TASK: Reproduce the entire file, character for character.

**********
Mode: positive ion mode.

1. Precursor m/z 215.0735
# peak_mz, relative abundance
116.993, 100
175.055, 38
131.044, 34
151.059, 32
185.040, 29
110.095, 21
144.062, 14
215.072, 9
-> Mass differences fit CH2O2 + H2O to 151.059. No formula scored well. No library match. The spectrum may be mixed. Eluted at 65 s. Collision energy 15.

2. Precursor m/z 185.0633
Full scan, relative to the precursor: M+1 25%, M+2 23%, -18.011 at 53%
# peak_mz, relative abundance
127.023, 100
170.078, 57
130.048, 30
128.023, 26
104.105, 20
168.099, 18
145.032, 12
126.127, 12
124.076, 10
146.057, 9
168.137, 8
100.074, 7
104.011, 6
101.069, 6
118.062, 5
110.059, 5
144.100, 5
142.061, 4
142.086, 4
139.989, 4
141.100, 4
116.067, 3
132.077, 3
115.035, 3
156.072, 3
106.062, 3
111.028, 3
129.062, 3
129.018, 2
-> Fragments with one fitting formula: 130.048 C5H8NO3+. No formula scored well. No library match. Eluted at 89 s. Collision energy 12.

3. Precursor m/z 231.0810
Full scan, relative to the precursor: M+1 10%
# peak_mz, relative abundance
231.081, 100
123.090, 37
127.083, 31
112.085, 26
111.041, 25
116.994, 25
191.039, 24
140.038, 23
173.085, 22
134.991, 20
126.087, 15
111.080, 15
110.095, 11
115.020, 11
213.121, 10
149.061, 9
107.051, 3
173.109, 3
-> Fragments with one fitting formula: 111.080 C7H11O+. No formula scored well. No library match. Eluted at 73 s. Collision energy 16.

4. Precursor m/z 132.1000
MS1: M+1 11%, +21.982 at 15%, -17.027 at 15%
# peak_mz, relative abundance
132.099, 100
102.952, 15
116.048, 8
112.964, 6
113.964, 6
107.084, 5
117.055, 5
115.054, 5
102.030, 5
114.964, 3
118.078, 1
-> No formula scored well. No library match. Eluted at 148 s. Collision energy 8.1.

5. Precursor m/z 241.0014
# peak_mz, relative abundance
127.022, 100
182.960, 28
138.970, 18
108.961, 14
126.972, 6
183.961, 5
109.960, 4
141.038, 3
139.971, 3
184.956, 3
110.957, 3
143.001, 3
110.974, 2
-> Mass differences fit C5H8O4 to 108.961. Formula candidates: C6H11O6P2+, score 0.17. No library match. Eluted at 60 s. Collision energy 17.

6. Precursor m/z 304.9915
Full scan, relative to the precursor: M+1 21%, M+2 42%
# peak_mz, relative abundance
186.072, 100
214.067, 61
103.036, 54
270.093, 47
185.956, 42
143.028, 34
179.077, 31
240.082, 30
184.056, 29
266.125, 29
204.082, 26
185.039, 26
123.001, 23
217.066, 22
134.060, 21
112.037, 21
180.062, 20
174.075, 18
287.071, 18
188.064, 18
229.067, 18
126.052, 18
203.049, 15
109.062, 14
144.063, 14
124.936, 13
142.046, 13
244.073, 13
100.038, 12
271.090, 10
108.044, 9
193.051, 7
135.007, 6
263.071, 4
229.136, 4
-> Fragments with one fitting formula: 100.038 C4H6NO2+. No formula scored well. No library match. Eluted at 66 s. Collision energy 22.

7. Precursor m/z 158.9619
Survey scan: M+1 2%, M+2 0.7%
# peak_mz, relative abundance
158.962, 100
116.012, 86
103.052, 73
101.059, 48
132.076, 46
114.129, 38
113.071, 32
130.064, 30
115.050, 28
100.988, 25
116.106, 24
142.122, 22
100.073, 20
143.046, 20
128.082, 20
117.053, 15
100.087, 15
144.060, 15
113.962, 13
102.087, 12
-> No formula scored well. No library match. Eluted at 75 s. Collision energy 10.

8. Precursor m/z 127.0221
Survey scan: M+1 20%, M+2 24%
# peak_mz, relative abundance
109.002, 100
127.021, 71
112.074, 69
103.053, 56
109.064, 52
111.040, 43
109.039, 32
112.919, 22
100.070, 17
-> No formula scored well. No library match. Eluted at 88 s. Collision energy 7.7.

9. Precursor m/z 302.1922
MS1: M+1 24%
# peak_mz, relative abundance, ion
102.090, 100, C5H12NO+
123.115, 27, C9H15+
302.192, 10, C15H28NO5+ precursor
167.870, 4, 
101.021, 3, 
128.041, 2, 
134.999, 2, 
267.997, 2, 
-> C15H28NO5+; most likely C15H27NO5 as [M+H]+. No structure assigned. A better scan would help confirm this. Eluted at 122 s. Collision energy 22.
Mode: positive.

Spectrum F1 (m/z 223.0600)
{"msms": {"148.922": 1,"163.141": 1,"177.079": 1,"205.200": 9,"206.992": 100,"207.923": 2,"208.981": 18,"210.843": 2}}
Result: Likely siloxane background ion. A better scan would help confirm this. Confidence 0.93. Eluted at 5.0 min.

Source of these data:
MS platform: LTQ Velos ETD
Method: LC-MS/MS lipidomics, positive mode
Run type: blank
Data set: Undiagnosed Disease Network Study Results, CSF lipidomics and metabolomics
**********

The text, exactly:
Mode: positive ion mode.

1. Precursor m/z 215.0735
# peak_mz, relative abundance
116.993, 100
175.055, 38
131.044, 34
151.059, 32
185.040, 29
110.095, 21
144.062, 14
215.072, 9
-> Mass differences fit CH2O2 + H2O to 151.059. No formula scored well. No library match. The spectrum may be mixed. Eluted at 65 s. Collision energy 15.

2. Precursor m/z 185.0633
Full scan, relative to the precursor: M+1 25%, M+2 23%, -18.011 at 53%
# peak_mz, relative abundance
127.023, 100
170.078, 57
130.048, 30
128.023, 26
104.105, 20
168.099, 18
145.032, 12
126.127, 12
124.076, 10
146.057, 9
168.137, 8
100.074, 7
104.011, 6
101.069, 6
118.062, 5
110.059, 5
144.100, 5
142.061, 4
142.086, 4
139.989, 4
141.100, 4
116.067, 3
132.077, 3
115.035, 3
156.072, 3
106.062, 3
111.028, 3
129.062, 3
129.018, 2
-> Fragments with one fitting formula: 130.048 C5H8NO3+. No formula scored well. No library match. Eluted at 89 s. Collision energy 12.

3. Precursor m/z 231.0810
Full scan, relative to the precursor: M+1 10%
# peak_mz, relative abundance
231.081, 100
123.090, 37
127.083, 31
112.085, 26
111.041, 25
116.994, 25
191.039, 24
140.038, 23
173.085, 22
134.991, 20
126.087, 15
111.080, 15
110.095, 11
115.020, 11
213.121, 10
149.061, 9
107.051, 3
173.109, 3
-> Fragments with one fitting formula: 111.080 C7H11O+. No formula scored well. No library match. Eluted at 73 s. Collision energy 16.

4. Precursor m/z 132.1000
MS1: M+1 11%, +21.982 at 15%, -17.027 at 15%
# peak_mz, relative abundance
132.099, 100
102.952, 15
116.048, 8
112.964, 6
113.964, 6
107.084, 5
117.055, 5
115.054, 5
102.030, 5
114.964, 3
118.078, 1
-> No formula scored well. No library match. Eluted at 148 s. Collision energy 8.1.

5. Precursor m/z 241.0014
# peak_mz, relative abundance
127.022, 100
182.960, 28
138.970, 18
108.961, 14
126.972, 6
183.961, 5
109.960, 4
141.038, 3
139.971, 3
184.956, 3
110.957, 3
143.001, 3
110.974, 2
-> Mass differences fit C5H8O4 to 108.961. Formula candidates: C6H11O6P2+, score 0.17. No library match. Eluted at 60 s. Collision energy 17.

6. Precursor m/z 304.9915
Full scan, relative to the precursor: M+1 21%, M+2 42%
# peak_mz, relative abundance
186.072, 100
214.067, 61
103.036, 54
270.093, 47
185.956, 42
143.028, 34
179.077, 31
240.082, 30
184.056, 29
266.125, 29
204.082, 26
185.039, 26
123.001, 23
217.066, 22
134.060, 21
112.037, 21
180.062, 20
174.075, 18
287.071, 18
188.064, 18
229.067, 18
126.052, 18
203.049, 15
109.062, 14
144.063, 14
124.936, 13
142.046, 13
244.073, 13
100.038, 12
271.090, 10
108.044, 9
193.051, 7
135.007, 6
263.071, 4
229.136, 4
-> Fragments with one fitting formula: 100.038 C4H6NO2+. No formula scored well. No library match. Eluted at 66 s. Collision energy 22.

7. Precursor m/z 158.9619
Survey scan: M+1 2%, M+2 0.7%
# peak_mz, relative abundance
158.962, 100
116.012, 86
103.052, 73
101.059, 48
132.076, 46
114.129, 38
113.071, 32
130.064, 30
115.050, 28
100.988, 25
116.106, 24
142.122, 22
100.073, 20
143.046, 20
128.082, 20
117.053, 15
100.087, 15
144.060, 15
113.962, 13
102.087, 12
-> No formula scored well. No library match. Eluted at 75 s. Collision energy 10.

8. Precursor m/z 127.0221
Survey scan: M+1 20%, M+2 24%
# peak_mz, relative abundance
109.002, 100
127.021, 71
112.074, 69
103.053, 56
109.064, 52
111.040, 43
109.039, 32
112.919, 22
100.070, 17
-> No formula scored well. No library match. Eluted at 88 s. Collision energy 7.7.

9. Precursor m/z 302.1922
MS1: M+1 24%
# peak_mz, relative abundance, ion
102.090, 100, C5H12NO+
123.115, 27, C9H15+
302.192, 10, C15H28NO5+ precursor
167.870, 4, 
101.021, 3, 
128.041, 2, 
134.999, 2, 
267.997, 2, 
-> C15H28NO5+; most likely C15H27NO5 as [M+H]+. No structure assigned. A better scan would help confirm this. Eluted at 122 s. Collision energy 22.
Mode: positive.

Spectrum F1 (m/z 223.0600)
{"msms": {"148.922": 1,"163.141": 1,"177.079": 1,"205.200": 9,"206.992": 100,"207.923": 2,"208.981": 18,"210.843": 2}}
Result: Likely siloxane background ion. A better scan would help confirm this. Confidence 0.93. Eluted at 5.0 min.

Source of these data:
MS platform: LTQ Velos ETD
Method: LC-MS/MS lipidomics, positive mode
Run type: blank
Data set: Undiagnosed Disease Network Study Results, CSF lipidomics and metabolomics